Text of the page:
China says DPRK will not pull out of nuke talks
China said the Democratic People's Republic of Korea (DPRK) will not be pulling out of six-party nuclear talks despite Pyongyang hinting Washington's hardline policy made the negotiations unworkable.
"DPRK didn't say they won't join, they are just currently stating the differences between DPRK and the US."
Chinese Foreign Minister Li Zhaoxing also played down suggestions the DPRK might abandon the discussions.
"I haven't heard about this," he said. "There are still some difficulties. But I believe our work... will continue to overcome the problems."
Pyongyang was reportedly hinted on Monday through its official media it might not attend a next round of multi-party talks expected by the end of September, citing the hardline US stance.
"It is clear that there would be nothing to expect even if the DPRK sits at the negotiating table with the US under the present situation," a foreign ministry spokesman said.
Washington later played down Pyongyang's statements, with the State Department saying it was proceeding with the assumption that a "working group" meeting between officials from the six countries involved would go ahead as planned sometime before the end of next month.
"We haven't heard anything from the North Koreans (DPRK) at this point that would change our assumption about holding those talks," said Tom Casey, a department spokesman.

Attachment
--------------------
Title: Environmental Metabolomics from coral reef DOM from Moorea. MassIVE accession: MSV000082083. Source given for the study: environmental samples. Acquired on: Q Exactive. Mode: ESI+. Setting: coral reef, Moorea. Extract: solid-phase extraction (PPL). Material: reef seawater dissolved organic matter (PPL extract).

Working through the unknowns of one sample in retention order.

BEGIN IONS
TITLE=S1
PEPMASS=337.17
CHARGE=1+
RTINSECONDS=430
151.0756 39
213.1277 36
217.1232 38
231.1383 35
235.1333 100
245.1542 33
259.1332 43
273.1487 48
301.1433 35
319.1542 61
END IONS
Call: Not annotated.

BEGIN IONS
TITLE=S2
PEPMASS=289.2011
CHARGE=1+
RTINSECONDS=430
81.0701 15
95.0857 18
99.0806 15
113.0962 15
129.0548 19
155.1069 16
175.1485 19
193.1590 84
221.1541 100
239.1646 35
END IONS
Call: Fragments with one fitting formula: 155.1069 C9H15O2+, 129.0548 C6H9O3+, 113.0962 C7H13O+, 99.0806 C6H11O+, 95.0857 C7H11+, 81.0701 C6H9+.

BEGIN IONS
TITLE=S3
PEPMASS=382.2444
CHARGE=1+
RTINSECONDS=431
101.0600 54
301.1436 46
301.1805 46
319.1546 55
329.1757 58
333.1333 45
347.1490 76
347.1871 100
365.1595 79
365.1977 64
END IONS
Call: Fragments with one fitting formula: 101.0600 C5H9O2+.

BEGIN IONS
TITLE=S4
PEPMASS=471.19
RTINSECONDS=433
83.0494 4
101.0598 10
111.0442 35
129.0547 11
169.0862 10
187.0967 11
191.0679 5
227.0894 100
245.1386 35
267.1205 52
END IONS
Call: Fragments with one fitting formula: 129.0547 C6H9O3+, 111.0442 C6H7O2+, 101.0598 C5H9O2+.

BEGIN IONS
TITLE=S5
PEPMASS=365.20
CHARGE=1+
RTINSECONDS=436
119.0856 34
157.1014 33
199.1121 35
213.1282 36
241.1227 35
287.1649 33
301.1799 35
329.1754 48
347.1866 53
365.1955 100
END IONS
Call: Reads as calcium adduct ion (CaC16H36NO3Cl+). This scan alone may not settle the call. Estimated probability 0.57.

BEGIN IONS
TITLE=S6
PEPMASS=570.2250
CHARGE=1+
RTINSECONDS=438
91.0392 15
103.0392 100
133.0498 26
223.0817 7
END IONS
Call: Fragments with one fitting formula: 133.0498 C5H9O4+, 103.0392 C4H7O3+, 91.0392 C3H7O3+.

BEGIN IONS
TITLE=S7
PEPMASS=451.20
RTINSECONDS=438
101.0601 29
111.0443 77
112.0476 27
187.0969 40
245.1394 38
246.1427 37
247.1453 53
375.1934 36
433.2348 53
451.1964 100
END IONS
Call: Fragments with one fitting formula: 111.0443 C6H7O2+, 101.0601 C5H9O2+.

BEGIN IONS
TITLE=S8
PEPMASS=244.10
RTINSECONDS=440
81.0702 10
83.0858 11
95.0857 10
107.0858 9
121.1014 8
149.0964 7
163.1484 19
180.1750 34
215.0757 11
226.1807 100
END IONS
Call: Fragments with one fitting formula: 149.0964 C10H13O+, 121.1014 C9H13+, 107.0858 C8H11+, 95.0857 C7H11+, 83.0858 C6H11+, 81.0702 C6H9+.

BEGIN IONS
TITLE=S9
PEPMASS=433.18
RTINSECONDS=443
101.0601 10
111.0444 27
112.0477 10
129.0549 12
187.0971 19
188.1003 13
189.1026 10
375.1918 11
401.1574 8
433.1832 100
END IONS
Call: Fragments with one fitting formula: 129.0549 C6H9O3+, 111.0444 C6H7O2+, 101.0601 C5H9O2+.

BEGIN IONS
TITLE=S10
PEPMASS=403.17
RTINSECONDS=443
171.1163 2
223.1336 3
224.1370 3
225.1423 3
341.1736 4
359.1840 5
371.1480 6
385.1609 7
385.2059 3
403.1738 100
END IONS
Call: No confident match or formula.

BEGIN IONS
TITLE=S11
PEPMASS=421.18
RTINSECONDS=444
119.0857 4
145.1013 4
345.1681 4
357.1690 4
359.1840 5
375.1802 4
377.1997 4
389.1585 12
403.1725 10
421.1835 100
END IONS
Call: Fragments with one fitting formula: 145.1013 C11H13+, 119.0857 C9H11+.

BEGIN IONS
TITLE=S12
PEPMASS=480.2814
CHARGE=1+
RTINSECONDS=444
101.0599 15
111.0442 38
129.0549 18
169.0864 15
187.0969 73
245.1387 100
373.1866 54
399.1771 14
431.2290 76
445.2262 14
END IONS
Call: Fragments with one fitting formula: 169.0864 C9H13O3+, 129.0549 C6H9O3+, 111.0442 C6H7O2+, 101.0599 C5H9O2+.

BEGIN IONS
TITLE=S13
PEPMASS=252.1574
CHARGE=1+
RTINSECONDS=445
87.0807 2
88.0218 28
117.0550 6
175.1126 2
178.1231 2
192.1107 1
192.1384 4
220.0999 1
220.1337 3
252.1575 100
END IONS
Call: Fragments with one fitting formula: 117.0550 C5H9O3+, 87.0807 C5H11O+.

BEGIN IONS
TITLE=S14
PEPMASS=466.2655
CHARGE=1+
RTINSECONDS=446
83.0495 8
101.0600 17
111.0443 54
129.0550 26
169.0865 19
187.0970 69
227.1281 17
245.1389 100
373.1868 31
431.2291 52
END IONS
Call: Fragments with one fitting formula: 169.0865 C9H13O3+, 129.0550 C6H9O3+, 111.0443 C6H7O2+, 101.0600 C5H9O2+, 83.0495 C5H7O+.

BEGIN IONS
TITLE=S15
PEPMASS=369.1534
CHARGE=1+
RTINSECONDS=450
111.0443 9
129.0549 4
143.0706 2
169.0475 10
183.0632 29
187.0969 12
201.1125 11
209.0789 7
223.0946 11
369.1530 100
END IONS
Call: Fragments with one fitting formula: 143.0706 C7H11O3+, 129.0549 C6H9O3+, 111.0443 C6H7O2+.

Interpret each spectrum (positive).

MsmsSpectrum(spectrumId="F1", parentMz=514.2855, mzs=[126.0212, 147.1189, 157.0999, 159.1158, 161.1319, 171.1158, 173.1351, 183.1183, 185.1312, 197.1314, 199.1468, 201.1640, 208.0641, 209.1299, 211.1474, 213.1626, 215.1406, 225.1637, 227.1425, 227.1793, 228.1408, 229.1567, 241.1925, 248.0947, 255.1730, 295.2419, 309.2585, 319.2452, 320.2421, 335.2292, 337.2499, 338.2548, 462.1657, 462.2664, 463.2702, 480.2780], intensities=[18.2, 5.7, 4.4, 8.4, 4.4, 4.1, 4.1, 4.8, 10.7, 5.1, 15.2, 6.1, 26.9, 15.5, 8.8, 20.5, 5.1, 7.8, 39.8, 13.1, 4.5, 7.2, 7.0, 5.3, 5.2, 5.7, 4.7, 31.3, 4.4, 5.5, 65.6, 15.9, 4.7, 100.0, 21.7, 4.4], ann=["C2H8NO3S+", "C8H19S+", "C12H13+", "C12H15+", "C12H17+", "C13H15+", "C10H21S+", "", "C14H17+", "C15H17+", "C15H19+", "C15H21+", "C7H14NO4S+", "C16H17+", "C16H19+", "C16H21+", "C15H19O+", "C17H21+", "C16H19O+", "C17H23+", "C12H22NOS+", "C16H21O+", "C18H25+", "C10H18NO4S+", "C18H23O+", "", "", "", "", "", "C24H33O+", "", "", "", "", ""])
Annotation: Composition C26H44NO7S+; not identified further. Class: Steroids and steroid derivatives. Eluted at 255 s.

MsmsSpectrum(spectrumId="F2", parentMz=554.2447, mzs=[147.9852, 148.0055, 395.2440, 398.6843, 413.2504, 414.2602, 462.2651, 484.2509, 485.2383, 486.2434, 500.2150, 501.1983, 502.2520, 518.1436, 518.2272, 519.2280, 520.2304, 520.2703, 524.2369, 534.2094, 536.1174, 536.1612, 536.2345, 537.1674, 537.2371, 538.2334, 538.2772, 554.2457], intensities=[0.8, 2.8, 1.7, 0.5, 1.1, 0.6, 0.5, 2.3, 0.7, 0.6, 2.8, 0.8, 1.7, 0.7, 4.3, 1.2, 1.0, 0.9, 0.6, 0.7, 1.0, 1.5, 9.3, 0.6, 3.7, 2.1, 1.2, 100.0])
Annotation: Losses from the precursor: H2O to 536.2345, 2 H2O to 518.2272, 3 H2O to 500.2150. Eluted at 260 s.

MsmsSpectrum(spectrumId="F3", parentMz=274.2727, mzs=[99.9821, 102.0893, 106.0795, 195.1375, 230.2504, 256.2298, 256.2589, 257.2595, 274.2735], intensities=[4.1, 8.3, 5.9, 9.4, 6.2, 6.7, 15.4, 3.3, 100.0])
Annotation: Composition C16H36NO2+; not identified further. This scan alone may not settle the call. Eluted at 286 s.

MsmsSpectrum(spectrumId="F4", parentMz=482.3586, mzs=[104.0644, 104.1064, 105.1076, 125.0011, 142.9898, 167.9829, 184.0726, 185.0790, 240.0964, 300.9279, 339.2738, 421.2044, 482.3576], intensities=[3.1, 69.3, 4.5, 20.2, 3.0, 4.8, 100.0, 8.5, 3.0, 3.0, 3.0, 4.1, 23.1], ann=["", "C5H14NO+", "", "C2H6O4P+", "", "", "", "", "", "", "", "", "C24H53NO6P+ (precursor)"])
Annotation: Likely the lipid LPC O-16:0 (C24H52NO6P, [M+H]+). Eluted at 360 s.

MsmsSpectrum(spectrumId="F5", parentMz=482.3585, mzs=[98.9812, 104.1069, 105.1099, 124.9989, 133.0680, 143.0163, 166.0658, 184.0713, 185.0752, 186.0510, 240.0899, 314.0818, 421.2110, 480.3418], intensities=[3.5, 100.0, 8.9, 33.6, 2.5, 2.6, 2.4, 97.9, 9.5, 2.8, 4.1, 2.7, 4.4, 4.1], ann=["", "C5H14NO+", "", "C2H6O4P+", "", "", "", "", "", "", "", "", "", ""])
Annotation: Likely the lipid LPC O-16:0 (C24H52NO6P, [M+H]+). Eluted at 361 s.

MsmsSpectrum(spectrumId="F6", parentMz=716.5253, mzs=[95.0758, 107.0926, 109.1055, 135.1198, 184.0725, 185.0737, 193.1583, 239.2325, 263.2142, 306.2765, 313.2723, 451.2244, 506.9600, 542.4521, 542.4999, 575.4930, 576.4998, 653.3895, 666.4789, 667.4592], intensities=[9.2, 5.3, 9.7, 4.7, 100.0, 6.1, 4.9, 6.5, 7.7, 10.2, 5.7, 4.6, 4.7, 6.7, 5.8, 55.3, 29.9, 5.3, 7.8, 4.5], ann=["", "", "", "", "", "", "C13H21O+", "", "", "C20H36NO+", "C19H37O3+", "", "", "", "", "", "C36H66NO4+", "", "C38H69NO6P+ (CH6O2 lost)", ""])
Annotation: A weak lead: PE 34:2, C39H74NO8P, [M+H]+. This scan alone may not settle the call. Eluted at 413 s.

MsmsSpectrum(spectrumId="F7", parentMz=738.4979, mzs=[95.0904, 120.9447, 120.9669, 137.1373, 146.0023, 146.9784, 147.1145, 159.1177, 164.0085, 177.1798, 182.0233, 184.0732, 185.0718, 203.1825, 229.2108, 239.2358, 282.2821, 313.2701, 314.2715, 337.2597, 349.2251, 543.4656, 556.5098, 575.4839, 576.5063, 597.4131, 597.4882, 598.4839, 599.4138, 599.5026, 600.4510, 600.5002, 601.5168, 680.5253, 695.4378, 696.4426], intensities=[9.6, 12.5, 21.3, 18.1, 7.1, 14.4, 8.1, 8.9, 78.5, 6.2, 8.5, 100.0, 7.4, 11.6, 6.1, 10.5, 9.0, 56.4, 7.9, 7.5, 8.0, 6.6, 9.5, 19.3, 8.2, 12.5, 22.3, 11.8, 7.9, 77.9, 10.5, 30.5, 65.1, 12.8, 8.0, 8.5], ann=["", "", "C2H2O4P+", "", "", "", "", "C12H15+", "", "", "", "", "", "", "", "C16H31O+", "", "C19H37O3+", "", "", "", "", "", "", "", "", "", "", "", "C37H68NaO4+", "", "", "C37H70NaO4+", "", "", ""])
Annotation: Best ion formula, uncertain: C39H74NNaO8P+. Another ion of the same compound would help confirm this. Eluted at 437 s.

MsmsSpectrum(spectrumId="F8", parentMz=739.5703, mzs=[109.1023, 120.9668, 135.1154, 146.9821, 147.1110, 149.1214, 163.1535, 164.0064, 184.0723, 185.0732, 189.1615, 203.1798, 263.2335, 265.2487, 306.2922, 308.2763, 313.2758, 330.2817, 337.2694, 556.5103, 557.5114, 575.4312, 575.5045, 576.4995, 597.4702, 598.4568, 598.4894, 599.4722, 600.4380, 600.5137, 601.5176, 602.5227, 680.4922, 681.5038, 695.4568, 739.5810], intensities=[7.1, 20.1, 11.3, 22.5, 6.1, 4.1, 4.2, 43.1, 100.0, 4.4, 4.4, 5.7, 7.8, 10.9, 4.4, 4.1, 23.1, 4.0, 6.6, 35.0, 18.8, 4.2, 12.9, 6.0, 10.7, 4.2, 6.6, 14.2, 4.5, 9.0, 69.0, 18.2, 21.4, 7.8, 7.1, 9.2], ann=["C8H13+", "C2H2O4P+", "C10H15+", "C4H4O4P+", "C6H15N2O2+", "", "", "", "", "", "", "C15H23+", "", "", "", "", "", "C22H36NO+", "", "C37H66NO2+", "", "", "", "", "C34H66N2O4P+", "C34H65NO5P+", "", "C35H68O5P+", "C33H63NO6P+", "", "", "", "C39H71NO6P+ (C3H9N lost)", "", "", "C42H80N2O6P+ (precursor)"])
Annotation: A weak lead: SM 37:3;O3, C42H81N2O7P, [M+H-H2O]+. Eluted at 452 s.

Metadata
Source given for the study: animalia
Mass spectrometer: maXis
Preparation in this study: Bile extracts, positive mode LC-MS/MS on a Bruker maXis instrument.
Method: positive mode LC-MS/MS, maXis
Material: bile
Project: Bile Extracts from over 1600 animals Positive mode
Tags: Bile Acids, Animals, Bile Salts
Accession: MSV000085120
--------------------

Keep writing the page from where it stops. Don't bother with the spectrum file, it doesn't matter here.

While optimistic Pyongyang would continue the talks, Ning, who met in Beijing Monday with Li Gun, head of the DPRK delegation to working level sessions of six-nation talks, would not say if September was a realistic option.
"It is difficult for me to say when the work group can meet," he said.
"We believe it is possible to come to a new compromise and consensus, and it is possible to really push forward the preparations of the meeting."
DPRK on Tuesday continued signalling skepticism over the talks, saying the United States of seeking to "stifle" the country rather than resolve a the nuclear standofff through peaceful talks.
"It (the United States) seeks to disarm the DPRK while having dialogue on one hand and posing a military threat to it on the other," said the Minju Joson, official mouthpiece of DPRK's cabinet.
"It is gravely mistaken to think this would work on the DPRK."
A third round of talks which brought together the United States, the two Koreas, China, Japan and Russia in Beijing in an effort to resolve the impasse ended in June without tangible progress.
The United States tabled a plan then giving Pyongyang three months to shut down and seal its nuclear weapons facilities in return for economic and diplomatic rewards and security guarantees.
DPRK appears to have rejected that outright.
In another diplomatic attempt to convince Pyongyang to accept a deal, close US ally Australia was sending Foreign Minister Alexander Downer to DPRK on Tuesday.
Downer said in Beijing he would try to impress upon Pyongyang that it would enjoy "great opportunities" if it abandoned its nuclear program.
"Those opportunities will be borne out of substantial economic engagements with many countries, including a significant Asia-Pacific economy like Australia," Downer said.
Australia would substantially increase its engagement with the country, not just in terms of aid, but trade and investment, he said.
The stand-off erupted in October 2002 when the United States accused Pyongyang of operating a nuclear weapons program based on enriched uranium, violating the 1994 nuclear freeze of its separate plutonium producing program.